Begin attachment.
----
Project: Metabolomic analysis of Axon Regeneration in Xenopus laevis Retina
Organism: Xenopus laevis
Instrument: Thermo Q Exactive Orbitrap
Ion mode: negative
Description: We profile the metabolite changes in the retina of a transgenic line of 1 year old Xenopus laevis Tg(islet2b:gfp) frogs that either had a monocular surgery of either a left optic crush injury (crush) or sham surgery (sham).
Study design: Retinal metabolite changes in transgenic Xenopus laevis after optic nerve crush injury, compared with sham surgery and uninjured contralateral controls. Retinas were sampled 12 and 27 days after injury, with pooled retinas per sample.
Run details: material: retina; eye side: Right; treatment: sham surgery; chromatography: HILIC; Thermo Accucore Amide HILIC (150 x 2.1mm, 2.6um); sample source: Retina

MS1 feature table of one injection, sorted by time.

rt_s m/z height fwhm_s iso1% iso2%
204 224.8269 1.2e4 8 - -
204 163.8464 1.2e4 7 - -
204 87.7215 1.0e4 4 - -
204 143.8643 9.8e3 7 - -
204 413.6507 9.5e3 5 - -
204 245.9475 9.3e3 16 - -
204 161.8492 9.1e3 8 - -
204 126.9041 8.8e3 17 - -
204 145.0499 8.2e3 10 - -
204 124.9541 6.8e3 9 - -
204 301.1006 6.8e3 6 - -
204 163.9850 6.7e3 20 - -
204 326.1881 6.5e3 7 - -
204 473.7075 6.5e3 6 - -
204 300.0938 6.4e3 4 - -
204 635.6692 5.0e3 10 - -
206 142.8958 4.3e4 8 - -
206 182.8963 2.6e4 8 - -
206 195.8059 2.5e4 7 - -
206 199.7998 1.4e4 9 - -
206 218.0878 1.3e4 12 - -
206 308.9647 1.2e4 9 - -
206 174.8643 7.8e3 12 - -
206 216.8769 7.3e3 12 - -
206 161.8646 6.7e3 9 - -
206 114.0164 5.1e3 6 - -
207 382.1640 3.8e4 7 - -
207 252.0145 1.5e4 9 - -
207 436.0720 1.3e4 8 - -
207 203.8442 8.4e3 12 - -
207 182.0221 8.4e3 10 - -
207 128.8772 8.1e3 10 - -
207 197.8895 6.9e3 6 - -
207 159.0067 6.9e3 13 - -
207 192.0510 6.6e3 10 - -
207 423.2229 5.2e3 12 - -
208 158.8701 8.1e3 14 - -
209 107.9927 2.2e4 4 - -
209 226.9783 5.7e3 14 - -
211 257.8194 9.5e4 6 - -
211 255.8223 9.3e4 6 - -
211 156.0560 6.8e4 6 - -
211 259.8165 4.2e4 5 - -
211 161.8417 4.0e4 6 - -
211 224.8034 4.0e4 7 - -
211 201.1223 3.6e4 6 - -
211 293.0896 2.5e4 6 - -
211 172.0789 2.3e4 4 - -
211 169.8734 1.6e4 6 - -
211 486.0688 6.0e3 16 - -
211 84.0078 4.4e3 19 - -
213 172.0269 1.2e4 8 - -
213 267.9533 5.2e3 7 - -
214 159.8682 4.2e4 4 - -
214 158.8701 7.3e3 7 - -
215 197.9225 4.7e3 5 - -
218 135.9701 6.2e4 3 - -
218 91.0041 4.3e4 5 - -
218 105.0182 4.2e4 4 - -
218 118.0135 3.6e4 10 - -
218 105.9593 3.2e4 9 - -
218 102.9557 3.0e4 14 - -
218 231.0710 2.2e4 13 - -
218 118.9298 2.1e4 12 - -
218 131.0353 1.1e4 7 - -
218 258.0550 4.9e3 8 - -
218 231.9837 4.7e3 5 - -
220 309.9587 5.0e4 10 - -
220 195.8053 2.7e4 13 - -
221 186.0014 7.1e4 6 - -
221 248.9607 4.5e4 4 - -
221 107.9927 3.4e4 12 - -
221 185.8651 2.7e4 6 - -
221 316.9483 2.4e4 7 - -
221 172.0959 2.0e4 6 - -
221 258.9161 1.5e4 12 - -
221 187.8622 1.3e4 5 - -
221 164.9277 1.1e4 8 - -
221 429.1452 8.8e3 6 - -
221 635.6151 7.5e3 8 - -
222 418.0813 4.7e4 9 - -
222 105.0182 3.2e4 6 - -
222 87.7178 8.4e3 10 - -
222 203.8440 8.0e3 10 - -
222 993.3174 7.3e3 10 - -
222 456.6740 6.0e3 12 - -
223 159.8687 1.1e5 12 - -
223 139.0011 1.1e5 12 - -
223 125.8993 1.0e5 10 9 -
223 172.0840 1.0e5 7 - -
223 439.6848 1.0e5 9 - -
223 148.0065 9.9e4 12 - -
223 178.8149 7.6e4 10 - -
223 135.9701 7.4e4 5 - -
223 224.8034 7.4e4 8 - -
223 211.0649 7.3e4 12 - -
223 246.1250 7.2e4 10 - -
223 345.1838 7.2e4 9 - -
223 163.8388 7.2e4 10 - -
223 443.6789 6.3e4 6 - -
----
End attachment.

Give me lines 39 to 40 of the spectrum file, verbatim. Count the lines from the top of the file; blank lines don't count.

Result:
207 203.8442 8.4e3 12 - -
207 182.0221 8.4e3 10 - -